Dec 21 2017 10:00 AM
Dec 21 2017 10:00 AM
Core-hole based X-ray spectroscopies used under ex situ, in situ and operando conditions provide information vital to unraveling the mechanisms of charge transfer and structural re-organization of electrochemical materials. In this presentation, we will specifically look at how the core-hole techniques of X-ray absorption can be used in the study of electrochemically active materials such as in batteries and fuel cells, particularly by tuning to resonances in both the soft and hard x-ray regimes.
First we will examine the role of oxygen in the charge compensation of LiMO2 compounds and the consequences of such for battery safety and for unprecedented changes to electrical/magnetic properties. The electronic and atomic structure local to oxygen was first examined indirectly using hard x-rays by operando resonant K-level measurements of M atoms in battery cathodes of working batteries. The results were then complemented by direct operando measurements at the K-edge of oxygen atoms in the cathode using soft x-rays. It will be demonstrated that the detailed electrochemical roadmap for the reaction mechanisms in LiMO2 cathodes could only be revealed by a combination of soft and hard x-ray based experiments. Next, we will look at the effects of dimension, strain and charge transfer on the electrochemical activity and durability of electrocatalysts for both low and high temperature fuel cells. Again, it will be demonstrated that a thorough employment of XAFS and its complementary core-hole methods at both soft and hard x-ray regimes is necessary to reveal a detailed story of the reaction mechanisms in working electrocatalysts.
Biography: Dr. Faisal M. Alamgir:
After a BA in physics and mathematics Dr. Faisal M. Alamgir
received his Ph.D. in materials science and engineering at Lehigh University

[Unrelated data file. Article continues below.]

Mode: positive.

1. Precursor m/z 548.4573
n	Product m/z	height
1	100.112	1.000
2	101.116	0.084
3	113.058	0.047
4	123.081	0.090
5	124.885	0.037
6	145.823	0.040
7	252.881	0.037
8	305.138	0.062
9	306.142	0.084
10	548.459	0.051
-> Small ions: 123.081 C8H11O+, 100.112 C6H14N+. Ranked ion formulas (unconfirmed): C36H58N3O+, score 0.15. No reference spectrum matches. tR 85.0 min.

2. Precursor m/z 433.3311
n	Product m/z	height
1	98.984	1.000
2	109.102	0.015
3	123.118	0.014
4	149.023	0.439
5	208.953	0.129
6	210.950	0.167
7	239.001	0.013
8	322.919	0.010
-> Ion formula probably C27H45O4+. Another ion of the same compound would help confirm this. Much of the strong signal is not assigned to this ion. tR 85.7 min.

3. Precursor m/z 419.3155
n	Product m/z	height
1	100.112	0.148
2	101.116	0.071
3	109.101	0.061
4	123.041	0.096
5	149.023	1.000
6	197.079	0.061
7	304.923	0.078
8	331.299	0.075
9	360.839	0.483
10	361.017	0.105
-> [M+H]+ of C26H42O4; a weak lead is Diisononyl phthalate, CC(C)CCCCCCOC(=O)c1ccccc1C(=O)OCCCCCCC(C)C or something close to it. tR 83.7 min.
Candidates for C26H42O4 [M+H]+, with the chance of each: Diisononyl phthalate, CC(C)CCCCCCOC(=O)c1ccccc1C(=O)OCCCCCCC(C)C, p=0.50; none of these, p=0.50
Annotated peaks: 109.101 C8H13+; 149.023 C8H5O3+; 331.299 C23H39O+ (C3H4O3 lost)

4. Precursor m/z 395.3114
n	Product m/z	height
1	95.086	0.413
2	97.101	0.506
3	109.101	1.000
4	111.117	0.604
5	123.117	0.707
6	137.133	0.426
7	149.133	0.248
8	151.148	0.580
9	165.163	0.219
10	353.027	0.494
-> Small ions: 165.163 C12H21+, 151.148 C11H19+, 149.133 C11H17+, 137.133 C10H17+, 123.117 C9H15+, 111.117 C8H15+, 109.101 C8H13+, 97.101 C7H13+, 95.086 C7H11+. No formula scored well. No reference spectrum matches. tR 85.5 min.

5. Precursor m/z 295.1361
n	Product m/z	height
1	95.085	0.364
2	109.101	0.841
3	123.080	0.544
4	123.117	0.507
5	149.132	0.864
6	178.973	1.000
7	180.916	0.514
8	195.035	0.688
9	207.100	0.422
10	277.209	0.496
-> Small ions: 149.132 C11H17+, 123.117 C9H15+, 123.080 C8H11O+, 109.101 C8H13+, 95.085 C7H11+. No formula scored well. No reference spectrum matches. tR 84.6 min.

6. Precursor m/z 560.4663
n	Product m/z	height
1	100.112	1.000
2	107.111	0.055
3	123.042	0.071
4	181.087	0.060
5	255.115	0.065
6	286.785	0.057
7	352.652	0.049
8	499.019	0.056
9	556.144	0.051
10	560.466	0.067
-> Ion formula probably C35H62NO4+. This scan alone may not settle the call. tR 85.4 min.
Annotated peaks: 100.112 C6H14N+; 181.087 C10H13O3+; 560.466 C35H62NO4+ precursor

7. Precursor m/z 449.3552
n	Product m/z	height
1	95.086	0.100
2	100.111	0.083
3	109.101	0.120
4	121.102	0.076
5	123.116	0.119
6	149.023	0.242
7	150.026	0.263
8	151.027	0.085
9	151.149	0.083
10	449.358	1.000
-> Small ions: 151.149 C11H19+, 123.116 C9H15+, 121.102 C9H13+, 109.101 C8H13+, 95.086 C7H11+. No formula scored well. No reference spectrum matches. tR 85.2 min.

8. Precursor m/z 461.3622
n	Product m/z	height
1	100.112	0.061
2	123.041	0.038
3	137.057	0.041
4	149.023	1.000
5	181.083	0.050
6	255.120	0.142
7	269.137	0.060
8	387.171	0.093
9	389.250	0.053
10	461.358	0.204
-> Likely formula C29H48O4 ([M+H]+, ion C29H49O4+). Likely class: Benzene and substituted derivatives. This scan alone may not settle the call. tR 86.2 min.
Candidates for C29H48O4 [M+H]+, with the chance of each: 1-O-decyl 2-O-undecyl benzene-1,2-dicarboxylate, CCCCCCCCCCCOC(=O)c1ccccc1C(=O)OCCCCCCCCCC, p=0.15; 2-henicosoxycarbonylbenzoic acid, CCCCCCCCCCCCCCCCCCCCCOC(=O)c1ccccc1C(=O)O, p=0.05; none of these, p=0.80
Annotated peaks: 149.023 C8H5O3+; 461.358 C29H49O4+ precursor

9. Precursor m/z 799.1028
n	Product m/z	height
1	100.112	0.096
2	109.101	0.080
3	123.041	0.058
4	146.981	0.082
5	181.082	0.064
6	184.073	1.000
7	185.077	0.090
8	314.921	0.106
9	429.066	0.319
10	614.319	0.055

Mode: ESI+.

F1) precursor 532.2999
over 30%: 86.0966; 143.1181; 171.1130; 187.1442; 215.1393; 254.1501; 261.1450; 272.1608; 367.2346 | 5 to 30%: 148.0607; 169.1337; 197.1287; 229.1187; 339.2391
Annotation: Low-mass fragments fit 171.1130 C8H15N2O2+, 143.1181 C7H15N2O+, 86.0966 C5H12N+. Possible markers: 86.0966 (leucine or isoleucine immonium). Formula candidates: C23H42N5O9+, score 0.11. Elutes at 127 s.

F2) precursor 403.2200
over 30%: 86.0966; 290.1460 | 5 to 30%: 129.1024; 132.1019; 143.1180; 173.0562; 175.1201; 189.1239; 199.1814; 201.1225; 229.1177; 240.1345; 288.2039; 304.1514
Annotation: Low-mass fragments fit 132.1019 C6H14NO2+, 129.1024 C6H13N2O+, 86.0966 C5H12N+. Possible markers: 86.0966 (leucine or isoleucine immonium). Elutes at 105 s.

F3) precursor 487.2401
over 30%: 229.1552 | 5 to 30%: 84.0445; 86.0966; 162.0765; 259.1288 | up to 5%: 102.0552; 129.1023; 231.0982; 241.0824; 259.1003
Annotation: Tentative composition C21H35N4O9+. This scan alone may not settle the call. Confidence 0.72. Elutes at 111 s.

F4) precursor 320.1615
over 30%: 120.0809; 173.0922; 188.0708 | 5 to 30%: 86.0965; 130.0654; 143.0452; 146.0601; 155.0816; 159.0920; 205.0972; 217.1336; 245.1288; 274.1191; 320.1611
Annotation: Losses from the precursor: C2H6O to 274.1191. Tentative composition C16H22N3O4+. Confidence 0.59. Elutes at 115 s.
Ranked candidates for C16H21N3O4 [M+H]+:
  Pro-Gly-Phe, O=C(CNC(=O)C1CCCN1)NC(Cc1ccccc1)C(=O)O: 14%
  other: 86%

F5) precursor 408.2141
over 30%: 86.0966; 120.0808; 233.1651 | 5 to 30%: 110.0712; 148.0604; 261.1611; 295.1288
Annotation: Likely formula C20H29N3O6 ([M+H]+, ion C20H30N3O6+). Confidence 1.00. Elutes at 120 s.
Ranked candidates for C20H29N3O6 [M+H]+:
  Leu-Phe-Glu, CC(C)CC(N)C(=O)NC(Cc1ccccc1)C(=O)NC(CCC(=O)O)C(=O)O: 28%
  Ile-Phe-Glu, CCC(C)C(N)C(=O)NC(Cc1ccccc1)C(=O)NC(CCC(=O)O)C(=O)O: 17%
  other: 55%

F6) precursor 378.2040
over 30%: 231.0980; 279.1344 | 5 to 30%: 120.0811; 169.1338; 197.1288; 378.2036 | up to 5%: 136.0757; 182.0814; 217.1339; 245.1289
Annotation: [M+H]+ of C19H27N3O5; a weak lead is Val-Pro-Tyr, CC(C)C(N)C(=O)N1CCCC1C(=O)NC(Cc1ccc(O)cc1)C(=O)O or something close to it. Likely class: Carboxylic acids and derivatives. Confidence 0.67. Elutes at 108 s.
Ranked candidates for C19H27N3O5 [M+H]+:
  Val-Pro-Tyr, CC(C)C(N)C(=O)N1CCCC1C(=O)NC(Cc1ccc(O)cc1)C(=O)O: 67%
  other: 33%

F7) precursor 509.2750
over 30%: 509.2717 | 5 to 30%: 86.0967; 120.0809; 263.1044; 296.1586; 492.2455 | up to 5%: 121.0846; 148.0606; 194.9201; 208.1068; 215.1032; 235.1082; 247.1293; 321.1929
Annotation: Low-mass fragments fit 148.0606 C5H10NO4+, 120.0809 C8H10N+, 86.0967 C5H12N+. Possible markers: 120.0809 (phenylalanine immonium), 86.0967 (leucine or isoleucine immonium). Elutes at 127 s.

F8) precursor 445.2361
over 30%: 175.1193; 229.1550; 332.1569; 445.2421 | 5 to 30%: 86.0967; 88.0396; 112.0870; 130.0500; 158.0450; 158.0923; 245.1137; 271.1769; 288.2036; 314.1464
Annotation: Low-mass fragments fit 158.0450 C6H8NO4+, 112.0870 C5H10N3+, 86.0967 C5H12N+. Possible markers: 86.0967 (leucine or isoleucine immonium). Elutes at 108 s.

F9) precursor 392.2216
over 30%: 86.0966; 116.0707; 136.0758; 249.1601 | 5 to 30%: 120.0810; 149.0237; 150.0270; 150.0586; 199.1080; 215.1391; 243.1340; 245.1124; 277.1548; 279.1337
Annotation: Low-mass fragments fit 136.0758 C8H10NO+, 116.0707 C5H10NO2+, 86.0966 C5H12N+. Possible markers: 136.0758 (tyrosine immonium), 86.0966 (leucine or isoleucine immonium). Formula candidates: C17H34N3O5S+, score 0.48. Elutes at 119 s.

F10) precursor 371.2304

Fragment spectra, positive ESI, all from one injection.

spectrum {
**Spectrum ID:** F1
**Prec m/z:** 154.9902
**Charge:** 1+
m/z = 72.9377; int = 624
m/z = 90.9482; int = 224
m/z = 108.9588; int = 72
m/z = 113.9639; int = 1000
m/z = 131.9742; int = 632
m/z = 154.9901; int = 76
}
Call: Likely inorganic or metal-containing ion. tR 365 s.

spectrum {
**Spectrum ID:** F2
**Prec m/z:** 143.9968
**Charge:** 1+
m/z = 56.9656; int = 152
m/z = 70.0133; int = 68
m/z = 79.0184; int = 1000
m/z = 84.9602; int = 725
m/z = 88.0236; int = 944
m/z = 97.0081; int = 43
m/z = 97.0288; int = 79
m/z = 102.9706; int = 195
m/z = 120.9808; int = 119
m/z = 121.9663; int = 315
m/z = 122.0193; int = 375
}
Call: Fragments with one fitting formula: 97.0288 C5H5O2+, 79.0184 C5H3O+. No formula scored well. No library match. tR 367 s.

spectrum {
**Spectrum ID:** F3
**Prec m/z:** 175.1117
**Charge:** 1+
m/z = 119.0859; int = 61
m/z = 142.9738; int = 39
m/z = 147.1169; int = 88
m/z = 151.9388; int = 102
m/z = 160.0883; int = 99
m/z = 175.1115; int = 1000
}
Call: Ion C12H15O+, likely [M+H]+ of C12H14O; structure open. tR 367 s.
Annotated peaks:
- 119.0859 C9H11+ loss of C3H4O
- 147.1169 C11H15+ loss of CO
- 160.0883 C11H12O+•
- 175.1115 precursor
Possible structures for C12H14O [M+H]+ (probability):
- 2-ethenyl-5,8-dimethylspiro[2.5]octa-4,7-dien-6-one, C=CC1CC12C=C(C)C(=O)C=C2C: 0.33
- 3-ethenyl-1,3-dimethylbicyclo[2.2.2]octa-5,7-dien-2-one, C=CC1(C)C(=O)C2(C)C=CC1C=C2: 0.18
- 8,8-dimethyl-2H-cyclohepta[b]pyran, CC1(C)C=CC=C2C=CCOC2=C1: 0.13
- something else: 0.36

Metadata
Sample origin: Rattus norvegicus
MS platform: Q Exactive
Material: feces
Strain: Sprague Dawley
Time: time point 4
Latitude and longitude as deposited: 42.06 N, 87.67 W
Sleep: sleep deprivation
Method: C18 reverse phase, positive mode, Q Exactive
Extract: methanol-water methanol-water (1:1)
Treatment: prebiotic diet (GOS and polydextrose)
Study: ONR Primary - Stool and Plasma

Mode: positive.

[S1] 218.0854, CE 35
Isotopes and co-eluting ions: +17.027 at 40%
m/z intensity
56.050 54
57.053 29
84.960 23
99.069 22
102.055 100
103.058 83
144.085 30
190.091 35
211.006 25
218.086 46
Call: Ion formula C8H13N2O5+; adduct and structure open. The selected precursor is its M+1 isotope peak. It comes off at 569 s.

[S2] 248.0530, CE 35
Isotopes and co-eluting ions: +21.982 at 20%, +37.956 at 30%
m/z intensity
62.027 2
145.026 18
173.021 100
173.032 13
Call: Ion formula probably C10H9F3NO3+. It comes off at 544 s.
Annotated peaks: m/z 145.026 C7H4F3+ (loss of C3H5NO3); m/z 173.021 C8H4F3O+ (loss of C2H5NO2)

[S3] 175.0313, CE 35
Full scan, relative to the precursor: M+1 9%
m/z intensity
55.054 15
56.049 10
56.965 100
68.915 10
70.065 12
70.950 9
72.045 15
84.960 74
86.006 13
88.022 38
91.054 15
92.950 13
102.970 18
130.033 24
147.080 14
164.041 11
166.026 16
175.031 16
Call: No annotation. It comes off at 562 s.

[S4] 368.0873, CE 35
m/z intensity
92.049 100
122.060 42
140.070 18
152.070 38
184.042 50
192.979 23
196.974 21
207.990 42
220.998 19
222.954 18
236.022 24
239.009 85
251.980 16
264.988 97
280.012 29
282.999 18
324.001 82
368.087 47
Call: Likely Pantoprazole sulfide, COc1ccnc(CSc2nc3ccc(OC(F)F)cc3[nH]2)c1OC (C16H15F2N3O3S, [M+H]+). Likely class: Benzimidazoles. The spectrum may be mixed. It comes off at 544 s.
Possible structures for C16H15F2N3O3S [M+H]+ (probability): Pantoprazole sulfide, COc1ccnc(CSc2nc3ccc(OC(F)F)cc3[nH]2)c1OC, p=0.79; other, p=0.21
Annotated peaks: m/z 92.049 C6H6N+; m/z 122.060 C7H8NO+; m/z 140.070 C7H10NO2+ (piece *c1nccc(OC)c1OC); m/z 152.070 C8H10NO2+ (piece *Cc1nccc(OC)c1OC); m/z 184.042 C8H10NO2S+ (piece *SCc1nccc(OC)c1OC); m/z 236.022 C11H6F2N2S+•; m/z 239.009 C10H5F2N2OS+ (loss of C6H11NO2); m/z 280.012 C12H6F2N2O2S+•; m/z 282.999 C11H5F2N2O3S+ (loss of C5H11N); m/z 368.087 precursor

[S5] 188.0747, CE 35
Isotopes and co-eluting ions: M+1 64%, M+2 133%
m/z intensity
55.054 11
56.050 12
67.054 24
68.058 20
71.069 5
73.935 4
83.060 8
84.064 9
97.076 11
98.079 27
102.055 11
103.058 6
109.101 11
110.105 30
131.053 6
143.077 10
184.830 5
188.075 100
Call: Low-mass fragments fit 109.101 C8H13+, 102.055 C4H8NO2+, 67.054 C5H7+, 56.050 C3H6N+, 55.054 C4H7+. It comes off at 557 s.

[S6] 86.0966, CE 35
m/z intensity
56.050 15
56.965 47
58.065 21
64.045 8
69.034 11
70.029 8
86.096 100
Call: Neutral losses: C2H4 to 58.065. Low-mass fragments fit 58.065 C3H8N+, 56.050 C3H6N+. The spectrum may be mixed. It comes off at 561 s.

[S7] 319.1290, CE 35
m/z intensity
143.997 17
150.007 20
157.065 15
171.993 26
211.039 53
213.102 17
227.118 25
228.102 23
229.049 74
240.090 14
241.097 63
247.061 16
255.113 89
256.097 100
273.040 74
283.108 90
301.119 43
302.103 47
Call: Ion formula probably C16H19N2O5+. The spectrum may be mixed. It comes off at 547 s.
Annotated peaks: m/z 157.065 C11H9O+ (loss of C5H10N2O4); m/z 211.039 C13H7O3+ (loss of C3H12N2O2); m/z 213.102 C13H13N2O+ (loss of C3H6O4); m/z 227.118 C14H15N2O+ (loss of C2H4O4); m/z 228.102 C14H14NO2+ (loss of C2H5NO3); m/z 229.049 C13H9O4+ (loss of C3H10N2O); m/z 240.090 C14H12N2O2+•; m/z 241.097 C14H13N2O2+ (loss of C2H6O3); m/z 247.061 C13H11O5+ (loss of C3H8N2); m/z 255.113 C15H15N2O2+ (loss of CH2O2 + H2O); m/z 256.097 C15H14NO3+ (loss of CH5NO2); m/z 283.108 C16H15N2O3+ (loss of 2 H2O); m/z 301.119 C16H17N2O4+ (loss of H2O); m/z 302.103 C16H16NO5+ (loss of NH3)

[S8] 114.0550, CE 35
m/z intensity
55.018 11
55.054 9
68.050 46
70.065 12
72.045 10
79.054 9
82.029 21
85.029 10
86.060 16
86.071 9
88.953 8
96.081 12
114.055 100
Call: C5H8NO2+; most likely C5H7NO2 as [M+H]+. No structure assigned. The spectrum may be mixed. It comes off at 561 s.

for his work on the use of electron microscopy and various spectroscopies to
study the high glass-forming ability bulk metallic glasses from the bottom up.
The work also involved the development of electron microscopy based techniques
for probing sub-nanoscale structure. Following his doctorate, he held a
postdoctoral position jointly between Brookhaven National Laboratory (BNL) and
Hunter College of the City University of New York for two years where he did
research on the development of synchrotron-based in-situ spectroscopies for the
dynamic nanoscale study of secondary battery and fuel cell materials. He
simultaneously held a position as adjunct professor at Hunter and taught
undergraduate physics courses in that capacity. Prior to joining the Georgia
Institute of Technology, he spent one and a half year as a Visiting Scientist
for the National Institute of Standards and Technology (NIST) where he was one
of three scientists in charge of a suite of synchrotron beamlines at BNL.
Dr. Alamgir have been working on in situ/operando
methods for unraveling the fundamental mechanisms behind the functioning of Li
batteries, fuel cells and other (photo-)electrochemical devices. His research
activities and interests include:
• In situ/operando methods for unraveling the fundamental mechanisms behind the
functioning of Li batteries, fuel cells and other (photo-) electrochemical
• Looking at battery materials that exhibit sharp changes in magnetic resistive
behavior that can be used in dual-purpose deices that couple energy as well as
• Design of low-dimensional corrosion-tolerant Pt catalysts in all nanoparticle,
thin-film or core-shell geometries.
Development of coking and sulfur tolerant electrodes for SOFCs.
• Materials for the photo-electrochemical reactions such as the
photo-electrolysis of water.